An all-new Subaru WRX has landed in Australia and it’s an altogether more refined performance car than it ever was. But, has the new ‘Rexie’ lost some of its edge?





What we love
  • Cracking turbo 2.4-litre boxer engine
  • Handling as good as ever
  • The CVT is a peach (no, really, it is)

What we don’t
  • It lacks the raw emotion of Rexies of old
  • Manual WRX misses out on key safety items
  • Fuel consumption is on the thirsty side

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Introduction

It’s hard to believe the Subaru WRX is 30 years old, harder still to reconcile today’s WRX with the all-wheel drive, lightweight, compact performance car that once tore up the forests and roads of the world at the hands of the legendary Colin McRae.

A quick first glance at the new 2022 Subaru WRX gives pause for more than a little head-scratching. For a start, it looks a little ungainly, sporting chunky cladding over angular wheel arches that look they’ve been borrowed from Marcello Gandini’s 1981 sketchbook. But, they serve a purpose other than just lending the WRX a high-riding stance, even if the older model is 10mm taller than this new one.

Those cladding garnishes, that actually run all the way around the car, serve a purpose, according to Subaru. Finished in a honeycomb texture, they act as an aerodynamic aid, minimising the disruption of air around the vehicle, improving stability. Function over form.



All the hallmarks of the WRX are there, though – pumped up guards, that inviting air intake dominating the bonnet, a cracking turbocharged four-cylinder boxer engine, and an all-wheel drive platform refined over decades of engineering know-how.

Gone though, is the relationship the old WRX enjoyed with its Impreza donor car. Yes, Subaru dropped the ‘Impreza’ badge from its naming convention in 2014, but for all intents and purposes, the previous generation car was still a Subaru Impreza WRX.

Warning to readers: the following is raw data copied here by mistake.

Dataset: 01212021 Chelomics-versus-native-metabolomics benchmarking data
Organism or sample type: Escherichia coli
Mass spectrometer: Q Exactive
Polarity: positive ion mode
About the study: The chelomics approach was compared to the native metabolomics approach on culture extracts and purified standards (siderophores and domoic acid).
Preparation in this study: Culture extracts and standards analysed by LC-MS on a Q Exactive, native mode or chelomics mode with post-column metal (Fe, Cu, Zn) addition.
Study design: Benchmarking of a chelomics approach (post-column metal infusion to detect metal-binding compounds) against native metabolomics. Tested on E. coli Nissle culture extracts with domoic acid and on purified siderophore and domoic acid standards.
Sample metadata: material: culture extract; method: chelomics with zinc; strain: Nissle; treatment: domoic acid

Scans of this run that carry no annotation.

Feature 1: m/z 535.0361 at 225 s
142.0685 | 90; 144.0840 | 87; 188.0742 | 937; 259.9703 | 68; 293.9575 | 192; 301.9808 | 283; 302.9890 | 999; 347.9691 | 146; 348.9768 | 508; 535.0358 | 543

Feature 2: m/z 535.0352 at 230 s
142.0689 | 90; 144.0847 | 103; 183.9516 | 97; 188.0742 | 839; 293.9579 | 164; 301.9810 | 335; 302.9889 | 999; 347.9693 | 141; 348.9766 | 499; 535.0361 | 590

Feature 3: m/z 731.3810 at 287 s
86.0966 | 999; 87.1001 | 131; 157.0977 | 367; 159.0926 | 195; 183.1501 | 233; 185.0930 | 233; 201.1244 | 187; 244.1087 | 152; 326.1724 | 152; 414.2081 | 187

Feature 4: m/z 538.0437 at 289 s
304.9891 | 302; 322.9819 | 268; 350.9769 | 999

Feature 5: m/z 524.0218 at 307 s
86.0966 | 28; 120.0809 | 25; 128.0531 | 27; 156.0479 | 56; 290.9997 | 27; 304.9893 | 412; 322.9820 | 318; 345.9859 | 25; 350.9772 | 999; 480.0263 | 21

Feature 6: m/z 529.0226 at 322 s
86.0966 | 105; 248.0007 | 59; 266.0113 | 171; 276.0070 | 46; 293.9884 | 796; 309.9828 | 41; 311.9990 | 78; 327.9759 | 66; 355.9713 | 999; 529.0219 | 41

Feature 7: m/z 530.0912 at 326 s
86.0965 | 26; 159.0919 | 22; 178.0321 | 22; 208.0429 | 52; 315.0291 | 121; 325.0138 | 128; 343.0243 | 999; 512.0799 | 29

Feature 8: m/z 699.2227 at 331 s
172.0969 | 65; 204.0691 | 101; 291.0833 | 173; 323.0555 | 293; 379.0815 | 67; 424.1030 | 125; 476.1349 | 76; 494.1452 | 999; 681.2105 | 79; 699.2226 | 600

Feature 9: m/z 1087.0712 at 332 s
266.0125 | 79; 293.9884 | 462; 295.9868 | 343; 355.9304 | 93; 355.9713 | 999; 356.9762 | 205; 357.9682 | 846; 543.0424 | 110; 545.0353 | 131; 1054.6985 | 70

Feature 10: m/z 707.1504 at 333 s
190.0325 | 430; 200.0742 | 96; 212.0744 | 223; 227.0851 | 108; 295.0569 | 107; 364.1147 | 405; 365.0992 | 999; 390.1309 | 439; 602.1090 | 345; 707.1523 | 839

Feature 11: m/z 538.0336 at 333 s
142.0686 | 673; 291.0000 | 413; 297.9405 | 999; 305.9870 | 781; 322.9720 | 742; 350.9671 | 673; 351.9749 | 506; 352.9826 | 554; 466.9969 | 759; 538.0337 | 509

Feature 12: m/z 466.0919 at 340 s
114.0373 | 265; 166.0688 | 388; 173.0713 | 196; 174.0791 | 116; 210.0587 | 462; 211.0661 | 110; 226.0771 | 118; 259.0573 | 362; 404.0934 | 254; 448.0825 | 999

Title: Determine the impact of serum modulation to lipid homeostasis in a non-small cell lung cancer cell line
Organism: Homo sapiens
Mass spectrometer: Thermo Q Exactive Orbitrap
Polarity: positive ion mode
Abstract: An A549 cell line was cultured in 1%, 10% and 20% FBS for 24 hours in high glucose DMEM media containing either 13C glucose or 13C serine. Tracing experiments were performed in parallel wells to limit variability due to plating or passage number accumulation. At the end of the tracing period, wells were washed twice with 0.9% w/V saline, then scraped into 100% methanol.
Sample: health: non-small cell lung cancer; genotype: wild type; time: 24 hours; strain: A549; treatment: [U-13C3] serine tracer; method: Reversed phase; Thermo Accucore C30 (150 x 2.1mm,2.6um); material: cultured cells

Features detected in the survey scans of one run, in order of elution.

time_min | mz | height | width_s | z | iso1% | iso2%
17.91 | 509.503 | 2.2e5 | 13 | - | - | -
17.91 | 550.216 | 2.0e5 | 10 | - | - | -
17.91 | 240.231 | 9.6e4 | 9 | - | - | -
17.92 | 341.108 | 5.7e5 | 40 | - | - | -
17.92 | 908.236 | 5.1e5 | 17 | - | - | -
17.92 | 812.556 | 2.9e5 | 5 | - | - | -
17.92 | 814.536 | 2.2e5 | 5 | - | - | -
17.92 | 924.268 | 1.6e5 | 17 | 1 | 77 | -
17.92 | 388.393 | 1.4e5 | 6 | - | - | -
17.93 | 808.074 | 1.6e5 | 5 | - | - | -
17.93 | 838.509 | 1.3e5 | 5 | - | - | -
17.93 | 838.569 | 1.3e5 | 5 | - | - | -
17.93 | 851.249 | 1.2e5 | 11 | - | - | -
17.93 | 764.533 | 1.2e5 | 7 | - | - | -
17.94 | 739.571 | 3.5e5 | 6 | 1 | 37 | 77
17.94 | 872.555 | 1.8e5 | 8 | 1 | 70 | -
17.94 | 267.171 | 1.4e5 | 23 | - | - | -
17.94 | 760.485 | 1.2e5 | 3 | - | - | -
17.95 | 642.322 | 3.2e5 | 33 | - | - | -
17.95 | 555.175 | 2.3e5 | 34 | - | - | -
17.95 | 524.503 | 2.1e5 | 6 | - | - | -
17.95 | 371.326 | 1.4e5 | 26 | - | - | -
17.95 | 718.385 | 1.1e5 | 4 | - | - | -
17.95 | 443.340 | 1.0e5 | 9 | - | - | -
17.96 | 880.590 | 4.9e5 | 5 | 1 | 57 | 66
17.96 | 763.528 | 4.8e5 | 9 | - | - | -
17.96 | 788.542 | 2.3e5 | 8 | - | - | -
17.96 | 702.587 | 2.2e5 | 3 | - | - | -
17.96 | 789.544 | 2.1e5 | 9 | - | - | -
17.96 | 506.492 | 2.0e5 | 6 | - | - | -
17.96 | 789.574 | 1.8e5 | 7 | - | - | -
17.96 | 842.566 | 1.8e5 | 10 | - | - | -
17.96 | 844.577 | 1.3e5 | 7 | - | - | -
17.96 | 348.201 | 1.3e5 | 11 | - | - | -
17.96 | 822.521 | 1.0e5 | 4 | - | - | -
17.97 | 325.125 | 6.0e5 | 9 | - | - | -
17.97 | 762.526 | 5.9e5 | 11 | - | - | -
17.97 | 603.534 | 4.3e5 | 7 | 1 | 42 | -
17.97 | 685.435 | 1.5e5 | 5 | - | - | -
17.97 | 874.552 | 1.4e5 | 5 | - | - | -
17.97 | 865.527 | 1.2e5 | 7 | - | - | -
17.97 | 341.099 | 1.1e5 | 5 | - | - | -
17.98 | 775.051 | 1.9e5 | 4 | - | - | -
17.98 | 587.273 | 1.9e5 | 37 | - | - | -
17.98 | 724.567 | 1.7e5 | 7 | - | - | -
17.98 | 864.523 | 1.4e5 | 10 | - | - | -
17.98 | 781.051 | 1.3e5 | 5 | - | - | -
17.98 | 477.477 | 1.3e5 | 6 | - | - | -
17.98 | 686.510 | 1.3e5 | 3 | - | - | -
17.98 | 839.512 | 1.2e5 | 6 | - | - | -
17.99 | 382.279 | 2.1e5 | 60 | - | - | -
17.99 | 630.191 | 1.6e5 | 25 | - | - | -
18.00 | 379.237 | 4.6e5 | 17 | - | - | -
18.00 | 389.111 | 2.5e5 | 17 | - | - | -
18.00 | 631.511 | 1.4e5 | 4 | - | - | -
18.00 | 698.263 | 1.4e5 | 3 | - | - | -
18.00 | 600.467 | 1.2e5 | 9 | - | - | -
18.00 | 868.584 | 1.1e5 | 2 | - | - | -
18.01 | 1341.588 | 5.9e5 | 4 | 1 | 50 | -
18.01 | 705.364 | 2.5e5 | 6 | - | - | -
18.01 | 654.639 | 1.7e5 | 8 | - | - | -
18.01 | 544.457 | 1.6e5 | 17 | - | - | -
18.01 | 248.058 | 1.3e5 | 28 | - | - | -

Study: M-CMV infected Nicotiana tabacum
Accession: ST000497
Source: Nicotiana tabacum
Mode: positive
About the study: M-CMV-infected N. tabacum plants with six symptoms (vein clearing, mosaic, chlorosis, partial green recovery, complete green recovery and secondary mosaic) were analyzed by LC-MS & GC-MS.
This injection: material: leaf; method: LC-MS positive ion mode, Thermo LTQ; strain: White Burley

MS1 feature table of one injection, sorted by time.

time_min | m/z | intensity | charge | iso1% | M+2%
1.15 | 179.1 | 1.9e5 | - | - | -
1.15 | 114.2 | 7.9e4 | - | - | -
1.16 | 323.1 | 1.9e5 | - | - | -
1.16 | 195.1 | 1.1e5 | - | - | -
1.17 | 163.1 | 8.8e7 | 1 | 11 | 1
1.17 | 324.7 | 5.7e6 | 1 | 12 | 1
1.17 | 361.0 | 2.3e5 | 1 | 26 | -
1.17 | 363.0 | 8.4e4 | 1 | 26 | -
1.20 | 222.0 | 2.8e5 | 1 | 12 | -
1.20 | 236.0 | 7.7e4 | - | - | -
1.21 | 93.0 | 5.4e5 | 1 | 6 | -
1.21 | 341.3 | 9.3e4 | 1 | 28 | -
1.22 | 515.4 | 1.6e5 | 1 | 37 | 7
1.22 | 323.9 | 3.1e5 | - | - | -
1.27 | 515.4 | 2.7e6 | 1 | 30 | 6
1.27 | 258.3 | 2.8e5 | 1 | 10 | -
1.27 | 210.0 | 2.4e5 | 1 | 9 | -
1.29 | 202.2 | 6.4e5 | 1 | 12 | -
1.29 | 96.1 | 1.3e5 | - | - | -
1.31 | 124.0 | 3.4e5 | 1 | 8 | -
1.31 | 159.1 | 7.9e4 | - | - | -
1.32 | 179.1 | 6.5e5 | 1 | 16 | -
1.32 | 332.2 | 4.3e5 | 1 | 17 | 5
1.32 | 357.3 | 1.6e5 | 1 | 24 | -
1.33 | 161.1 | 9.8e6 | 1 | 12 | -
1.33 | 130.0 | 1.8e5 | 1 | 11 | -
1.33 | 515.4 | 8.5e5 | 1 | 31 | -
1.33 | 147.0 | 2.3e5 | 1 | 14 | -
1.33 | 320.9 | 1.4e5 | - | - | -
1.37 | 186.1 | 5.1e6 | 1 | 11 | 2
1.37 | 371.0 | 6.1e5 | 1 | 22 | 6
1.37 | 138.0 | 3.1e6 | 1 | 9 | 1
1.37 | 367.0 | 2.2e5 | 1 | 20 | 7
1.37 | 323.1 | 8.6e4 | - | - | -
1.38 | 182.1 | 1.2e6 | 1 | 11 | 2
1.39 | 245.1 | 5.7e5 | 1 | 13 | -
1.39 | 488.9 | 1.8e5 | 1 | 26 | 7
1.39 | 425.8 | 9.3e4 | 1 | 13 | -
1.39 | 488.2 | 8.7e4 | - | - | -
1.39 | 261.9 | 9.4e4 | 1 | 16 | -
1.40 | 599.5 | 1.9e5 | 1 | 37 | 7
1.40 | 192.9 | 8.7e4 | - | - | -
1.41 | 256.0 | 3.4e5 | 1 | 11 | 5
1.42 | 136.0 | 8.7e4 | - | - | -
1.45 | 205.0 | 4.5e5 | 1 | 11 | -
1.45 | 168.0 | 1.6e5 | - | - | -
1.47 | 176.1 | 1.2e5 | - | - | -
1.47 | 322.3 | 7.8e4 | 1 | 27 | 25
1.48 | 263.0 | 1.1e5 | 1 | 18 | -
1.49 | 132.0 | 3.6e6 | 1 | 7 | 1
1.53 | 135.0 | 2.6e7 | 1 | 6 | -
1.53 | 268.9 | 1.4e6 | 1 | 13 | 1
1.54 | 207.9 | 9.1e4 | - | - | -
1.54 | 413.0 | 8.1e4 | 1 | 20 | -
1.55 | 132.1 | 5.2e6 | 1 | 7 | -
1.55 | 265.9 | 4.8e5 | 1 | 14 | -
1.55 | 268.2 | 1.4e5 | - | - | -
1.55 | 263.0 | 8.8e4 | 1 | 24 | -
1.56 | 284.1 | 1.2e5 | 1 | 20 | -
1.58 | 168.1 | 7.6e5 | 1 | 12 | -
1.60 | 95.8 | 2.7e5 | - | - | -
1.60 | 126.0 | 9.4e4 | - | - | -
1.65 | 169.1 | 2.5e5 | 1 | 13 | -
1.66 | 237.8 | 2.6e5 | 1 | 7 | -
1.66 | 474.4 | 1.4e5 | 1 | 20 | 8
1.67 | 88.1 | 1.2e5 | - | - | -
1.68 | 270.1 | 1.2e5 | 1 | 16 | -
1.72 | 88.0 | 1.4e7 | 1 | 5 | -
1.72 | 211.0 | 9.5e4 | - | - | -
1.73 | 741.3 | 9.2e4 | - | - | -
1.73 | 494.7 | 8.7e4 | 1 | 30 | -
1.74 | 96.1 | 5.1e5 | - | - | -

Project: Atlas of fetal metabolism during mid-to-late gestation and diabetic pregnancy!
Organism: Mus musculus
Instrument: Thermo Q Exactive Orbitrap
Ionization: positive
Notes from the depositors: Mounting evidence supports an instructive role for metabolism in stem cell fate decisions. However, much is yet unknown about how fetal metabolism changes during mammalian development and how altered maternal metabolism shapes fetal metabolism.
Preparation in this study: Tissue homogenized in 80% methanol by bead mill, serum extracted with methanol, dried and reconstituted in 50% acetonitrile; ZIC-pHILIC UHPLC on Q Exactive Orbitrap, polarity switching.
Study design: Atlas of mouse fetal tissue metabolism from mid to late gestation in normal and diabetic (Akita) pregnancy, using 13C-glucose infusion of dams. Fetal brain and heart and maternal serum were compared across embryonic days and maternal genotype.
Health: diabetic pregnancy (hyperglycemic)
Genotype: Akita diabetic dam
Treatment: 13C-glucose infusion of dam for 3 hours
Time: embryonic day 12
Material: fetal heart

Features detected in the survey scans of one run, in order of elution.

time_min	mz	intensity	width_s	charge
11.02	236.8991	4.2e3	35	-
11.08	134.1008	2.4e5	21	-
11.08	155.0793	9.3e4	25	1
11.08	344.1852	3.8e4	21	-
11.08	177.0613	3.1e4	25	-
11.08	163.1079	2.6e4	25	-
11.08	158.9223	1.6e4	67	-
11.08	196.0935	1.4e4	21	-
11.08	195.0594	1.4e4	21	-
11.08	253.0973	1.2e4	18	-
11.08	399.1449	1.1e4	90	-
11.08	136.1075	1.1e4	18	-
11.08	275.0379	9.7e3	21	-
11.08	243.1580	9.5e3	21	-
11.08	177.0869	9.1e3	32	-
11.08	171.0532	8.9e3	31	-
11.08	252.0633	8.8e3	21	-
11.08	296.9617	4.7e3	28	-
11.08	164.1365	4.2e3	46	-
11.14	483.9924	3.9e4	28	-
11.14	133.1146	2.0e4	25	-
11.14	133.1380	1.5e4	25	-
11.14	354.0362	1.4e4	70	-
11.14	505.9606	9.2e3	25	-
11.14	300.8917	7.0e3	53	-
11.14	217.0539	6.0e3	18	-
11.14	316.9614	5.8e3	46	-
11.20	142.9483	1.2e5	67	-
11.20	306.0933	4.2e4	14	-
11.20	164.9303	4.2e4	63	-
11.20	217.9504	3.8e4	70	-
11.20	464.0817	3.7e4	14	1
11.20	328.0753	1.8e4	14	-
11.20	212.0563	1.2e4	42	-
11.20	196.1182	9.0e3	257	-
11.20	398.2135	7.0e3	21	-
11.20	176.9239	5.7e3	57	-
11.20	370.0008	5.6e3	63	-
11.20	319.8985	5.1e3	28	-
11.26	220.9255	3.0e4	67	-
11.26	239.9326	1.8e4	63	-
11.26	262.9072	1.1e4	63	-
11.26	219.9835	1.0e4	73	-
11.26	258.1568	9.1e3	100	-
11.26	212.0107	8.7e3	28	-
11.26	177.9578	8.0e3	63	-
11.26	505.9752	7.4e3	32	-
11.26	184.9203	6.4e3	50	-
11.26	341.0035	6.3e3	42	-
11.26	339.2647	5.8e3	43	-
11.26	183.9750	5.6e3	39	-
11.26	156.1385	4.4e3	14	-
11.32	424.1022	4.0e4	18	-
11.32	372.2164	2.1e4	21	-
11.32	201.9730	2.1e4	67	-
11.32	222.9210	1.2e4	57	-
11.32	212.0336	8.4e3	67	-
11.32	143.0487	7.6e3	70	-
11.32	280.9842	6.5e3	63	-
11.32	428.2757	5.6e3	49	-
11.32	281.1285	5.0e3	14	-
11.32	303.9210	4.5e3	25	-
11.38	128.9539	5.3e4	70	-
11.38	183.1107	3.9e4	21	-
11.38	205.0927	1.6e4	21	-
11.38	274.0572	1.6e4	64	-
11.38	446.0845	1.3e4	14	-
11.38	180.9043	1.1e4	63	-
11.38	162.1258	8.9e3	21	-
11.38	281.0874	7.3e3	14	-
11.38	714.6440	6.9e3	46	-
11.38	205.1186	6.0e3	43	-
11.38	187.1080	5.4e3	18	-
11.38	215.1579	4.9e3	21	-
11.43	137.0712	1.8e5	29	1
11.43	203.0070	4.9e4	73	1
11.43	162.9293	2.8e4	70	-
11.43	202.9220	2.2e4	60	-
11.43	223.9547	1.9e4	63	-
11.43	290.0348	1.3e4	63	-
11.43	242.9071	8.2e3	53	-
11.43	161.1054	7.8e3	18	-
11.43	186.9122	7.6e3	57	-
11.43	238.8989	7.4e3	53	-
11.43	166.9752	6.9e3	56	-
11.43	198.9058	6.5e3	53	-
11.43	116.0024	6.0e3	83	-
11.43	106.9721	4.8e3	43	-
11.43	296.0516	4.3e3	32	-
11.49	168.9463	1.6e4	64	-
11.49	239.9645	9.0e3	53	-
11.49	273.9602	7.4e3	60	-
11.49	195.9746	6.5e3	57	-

Now, though, the WRX has moved out from under the shadows of its long-standing Impreza legacy and enters the world as a fully-fledged model in its own right – the 2022 Subaru WRX.



The new range encompasses two body styles – sedan and station wagon – four trim levels – base, RS, GT and tS – and two engine/transmission combinations.

The range starts with the WRX sedan (base) with a manual transmission for $44,900 and reaches its peak with the WRX Sportswagon tS auto at $57,990, both before on-road costs.



In all, there are eight Subaru WRXs to whet your appetite and for a full run down on specs, you can visit our comprehensive guide here.

Key details 2022 Subaru WRX RS manual sedan
Price (MSRP) $50,490 plus on-road costs
Colour of test car Sapphire Blue
Options Pearlescent paint – no cost
Price as tested $50,490 plus on-road costs
Rivals Hyundai i30 Sedan N | Volkswagen Golf GTI/Golf R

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The cabin of the WRX is filled with intent. There’s plenty of red contrast stitching – on the seats, the steering wheel, the dashtop – to enhance the sporty vibe.

The seats themselves are well bolstered and supportive and depending on the grade, are finished in cloth, leather-accents or suede-like materials. There’s seat heating too on all but the base models, both front seats and in something of a rarity, the outboard seats in the rear.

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The cabin doesn’t ooze premium, but it’s a well-resolved layout with everything within intuitive reach. Storage options include a central storage bin, a pair of cupholders and a smaller cubby fore of the gear lever while the door pockets can swallow bottles.